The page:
‘No evidence linking mobile phone radiation to cancer’

cancer01NEW DELHI: There is no conclusive evidence to link radiations from cellphones or mobile phone towers with cancer as long as the set limit is adhered to, the Delhi Medical Association said.

“There is no conclusive evidence to suggest a relationship between mobile phone radiations or towers and brain cancer as long as the set limits are adhered to. The radiations are too weak to be of any harm,” DMA president Anil Agarwal said.

A panel of specialists of DMA reviewed epidemological studies done by the World Health Organisation (WHO), Danish Cohort study, Interphone study conducted across thirteen countries and Hardwell study among others to establish that mobile phone radiations pose no risk of meningloma (type of brain tumours), he said.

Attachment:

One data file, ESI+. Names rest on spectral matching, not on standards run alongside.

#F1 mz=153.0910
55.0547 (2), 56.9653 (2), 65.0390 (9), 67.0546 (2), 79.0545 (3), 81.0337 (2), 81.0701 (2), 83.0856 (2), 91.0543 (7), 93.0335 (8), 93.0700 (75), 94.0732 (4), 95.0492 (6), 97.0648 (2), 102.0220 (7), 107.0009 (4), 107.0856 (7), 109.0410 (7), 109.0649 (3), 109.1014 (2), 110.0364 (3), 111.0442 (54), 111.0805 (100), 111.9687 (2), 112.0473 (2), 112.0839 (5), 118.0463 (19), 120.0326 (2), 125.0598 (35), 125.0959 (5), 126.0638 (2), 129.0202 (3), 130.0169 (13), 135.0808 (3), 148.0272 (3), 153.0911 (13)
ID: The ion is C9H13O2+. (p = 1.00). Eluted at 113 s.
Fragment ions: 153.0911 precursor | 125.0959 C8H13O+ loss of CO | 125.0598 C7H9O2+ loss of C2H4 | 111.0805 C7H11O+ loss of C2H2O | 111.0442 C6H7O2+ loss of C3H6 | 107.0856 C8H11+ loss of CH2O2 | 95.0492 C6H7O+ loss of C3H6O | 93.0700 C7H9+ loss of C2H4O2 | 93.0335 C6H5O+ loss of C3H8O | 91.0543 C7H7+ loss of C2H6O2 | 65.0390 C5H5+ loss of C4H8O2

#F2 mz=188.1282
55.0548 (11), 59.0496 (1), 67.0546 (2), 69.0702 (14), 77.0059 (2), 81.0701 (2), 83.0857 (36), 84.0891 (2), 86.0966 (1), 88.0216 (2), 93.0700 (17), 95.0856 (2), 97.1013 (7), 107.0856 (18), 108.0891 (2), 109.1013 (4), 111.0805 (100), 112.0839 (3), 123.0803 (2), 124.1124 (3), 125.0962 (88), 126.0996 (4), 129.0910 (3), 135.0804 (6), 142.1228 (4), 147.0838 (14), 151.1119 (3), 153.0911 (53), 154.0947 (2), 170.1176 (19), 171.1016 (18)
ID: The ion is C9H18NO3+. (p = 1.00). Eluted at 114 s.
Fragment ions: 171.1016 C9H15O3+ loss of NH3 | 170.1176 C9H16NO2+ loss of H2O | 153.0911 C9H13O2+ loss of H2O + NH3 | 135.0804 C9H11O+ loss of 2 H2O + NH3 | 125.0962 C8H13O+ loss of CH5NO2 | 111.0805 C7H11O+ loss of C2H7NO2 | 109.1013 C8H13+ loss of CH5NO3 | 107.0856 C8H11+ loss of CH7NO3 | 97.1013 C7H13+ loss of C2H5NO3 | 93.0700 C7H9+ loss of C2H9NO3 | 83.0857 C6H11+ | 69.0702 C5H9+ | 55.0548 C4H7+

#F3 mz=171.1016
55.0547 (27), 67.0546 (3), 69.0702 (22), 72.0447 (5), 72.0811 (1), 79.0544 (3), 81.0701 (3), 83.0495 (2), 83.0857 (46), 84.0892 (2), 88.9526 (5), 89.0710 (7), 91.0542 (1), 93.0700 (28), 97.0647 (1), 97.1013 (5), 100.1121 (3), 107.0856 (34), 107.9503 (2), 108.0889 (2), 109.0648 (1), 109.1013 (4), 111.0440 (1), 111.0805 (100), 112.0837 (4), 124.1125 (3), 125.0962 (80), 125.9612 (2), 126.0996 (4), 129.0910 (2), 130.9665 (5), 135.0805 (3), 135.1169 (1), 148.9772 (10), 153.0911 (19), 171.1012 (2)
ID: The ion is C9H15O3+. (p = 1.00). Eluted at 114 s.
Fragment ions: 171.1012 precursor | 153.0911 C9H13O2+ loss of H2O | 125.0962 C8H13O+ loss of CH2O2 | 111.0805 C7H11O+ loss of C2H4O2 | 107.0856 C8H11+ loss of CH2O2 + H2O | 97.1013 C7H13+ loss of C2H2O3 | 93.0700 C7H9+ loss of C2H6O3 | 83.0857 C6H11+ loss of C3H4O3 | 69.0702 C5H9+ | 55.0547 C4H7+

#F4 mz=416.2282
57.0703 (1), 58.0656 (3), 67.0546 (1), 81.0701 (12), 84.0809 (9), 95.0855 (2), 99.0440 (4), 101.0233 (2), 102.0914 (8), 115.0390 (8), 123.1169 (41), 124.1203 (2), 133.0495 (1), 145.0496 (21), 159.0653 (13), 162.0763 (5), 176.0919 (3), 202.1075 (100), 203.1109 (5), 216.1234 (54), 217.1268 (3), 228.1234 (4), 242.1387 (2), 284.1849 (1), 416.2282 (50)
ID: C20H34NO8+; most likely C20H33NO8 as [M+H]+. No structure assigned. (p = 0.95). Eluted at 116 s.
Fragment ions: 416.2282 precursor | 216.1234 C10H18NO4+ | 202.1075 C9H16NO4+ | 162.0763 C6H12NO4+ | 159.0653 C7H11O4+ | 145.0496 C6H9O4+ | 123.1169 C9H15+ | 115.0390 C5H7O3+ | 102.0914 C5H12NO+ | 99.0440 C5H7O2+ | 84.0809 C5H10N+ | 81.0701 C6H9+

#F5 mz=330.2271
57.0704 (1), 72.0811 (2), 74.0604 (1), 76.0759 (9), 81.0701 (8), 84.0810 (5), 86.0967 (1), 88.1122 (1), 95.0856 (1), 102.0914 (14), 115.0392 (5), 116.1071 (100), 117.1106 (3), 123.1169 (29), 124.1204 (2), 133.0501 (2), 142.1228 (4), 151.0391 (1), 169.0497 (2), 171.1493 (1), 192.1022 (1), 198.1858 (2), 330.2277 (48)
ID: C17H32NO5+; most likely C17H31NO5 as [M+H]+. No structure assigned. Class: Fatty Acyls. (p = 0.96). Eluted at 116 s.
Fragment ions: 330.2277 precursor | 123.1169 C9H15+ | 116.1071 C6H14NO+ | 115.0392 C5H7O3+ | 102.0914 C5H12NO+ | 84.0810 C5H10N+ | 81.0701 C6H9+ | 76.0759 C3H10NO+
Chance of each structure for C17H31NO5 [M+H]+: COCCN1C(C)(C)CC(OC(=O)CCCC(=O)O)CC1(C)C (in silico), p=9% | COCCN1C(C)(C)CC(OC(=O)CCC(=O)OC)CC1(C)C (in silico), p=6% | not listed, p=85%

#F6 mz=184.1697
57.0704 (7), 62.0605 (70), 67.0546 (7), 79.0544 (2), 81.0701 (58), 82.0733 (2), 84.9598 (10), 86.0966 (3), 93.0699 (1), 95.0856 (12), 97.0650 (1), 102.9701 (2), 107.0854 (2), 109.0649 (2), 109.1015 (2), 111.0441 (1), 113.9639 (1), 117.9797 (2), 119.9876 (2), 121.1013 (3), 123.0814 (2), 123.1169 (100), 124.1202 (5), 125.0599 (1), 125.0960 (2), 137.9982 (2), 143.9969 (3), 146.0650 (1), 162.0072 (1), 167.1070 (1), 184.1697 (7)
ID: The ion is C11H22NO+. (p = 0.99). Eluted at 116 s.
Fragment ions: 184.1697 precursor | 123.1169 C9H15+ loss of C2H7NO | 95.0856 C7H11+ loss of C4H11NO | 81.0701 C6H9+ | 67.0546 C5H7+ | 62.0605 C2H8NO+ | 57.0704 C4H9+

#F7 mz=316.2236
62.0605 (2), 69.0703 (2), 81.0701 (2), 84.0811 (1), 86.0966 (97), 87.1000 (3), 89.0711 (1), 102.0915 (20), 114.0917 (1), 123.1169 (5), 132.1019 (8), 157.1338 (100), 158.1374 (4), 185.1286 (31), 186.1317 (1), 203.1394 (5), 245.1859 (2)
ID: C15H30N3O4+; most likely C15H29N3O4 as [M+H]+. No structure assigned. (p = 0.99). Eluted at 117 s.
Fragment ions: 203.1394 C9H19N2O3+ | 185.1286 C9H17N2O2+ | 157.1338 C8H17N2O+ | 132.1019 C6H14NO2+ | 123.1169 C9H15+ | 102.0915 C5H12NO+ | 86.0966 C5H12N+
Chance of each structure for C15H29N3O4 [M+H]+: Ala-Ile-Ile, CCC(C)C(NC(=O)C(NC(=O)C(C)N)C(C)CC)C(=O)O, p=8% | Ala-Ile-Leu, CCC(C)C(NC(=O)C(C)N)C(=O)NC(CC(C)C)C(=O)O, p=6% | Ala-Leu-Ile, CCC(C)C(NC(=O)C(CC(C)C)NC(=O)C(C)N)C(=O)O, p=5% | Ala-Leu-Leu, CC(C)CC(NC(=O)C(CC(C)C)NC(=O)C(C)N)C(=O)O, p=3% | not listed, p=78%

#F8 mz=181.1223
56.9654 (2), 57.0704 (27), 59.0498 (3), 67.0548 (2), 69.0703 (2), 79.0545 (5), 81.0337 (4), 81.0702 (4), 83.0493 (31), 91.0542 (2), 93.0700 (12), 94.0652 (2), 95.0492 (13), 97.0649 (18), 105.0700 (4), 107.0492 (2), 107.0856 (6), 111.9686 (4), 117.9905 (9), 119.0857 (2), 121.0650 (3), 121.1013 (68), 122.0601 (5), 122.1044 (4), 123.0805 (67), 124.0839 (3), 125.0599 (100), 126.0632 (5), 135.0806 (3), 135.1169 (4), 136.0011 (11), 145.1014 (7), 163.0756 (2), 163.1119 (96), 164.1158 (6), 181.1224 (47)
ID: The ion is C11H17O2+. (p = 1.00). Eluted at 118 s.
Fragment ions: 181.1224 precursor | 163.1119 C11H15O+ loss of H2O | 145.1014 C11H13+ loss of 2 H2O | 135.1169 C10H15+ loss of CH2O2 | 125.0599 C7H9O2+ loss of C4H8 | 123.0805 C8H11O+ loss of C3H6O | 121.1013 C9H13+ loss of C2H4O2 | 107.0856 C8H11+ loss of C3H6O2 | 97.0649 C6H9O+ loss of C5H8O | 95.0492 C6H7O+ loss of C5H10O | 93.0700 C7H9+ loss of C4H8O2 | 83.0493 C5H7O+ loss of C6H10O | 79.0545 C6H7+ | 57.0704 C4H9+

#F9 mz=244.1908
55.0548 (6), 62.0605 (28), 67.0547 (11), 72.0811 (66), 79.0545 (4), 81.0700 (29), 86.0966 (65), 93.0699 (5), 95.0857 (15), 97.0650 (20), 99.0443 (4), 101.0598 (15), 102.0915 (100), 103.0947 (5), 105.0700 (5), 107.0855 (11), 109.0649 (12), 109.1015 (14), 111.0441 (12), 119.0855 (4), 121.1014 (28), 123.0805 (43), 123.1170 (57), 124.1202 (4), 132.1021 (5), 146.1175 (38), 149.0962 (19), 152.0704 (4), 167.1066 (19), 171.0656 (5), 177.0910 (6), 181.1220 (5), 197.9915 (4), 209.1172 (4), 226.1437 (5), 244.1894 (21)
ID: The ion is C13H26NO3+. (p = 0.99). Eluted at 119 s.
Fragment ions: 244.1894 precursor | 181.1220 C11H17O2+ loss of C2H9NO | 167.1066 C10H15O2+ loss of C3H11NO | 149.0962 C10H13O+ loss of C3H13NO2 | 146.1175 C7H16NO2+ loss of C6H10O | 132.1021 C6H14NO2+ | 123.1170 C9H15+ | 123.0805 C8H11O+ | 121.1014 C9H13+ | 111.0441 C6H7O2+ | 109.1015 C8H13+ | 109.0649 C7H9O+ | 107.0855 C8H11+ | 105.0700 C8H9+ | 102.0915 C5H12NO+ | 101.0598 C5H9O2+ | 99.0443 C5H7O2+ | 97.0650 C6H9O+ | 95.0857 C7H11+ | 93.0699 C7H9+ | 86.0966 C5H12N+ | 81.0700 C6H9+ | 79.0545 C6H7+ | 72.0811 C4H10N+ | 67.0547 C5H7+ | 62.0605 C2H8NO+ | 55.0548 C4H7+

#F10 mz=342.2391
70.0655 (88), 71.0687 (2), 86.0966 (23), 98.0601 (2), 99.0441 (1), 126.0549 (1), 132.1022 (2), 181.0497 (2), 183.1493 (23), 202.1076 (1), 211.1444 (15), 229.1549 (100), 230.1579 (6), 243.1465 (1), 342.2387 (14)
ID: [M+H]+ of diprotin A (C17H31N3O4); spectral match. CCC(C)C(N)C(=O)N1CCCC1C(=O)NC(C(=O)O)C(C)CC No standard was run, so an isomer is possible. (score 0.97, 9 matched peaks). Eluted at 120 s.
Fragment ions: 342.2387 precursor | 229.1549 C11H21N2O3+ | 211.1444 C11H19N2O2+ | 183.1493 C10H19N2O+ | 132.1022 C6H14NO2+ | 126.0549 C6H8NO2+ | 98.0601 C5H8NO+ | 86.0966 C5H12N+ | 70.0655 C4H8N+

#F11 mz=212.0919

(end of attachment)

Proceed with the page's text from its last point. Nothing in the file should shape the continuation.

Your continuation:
“Radiation emitted by the sun is thousand times stronger than ones emitted by a tower. Even the energy inside an oven in one second is multiple times stronger than the cell phone tower emissions. Cell phone photons do not have enough energy to cause a mutation in our DNA,” Agarwal said.

As per WHO, the specific absorption rate (SAR) is set at 1.6 W/kg, the threshold for cellular radiation to cause any damage. The emission levels of cellular frequency have been prescribed and are monitored by the WHO, he said.

Studies conducted by the Tata Memorial Centre in India also suggest no proportional relationship between the number of brain cancer cases and mobile phone subscriptions in the country, the specialists present in the event said.

India’s current radiation exposure limit for mobile towers is 0.45 W/m2) which is much lesser than countries like USA, Canada and Japan (whose exposure limit is 9 W/m2).

However, none of these studies have been conducted on children and pregnant women who may be prone to potential harm caused by cellular radiations.

“Despite no relationship, people implanted with pacemakers, pregnant women and children must take precautionary measures,” cardiologist Prem Agarwal cautioned.

source : Times of India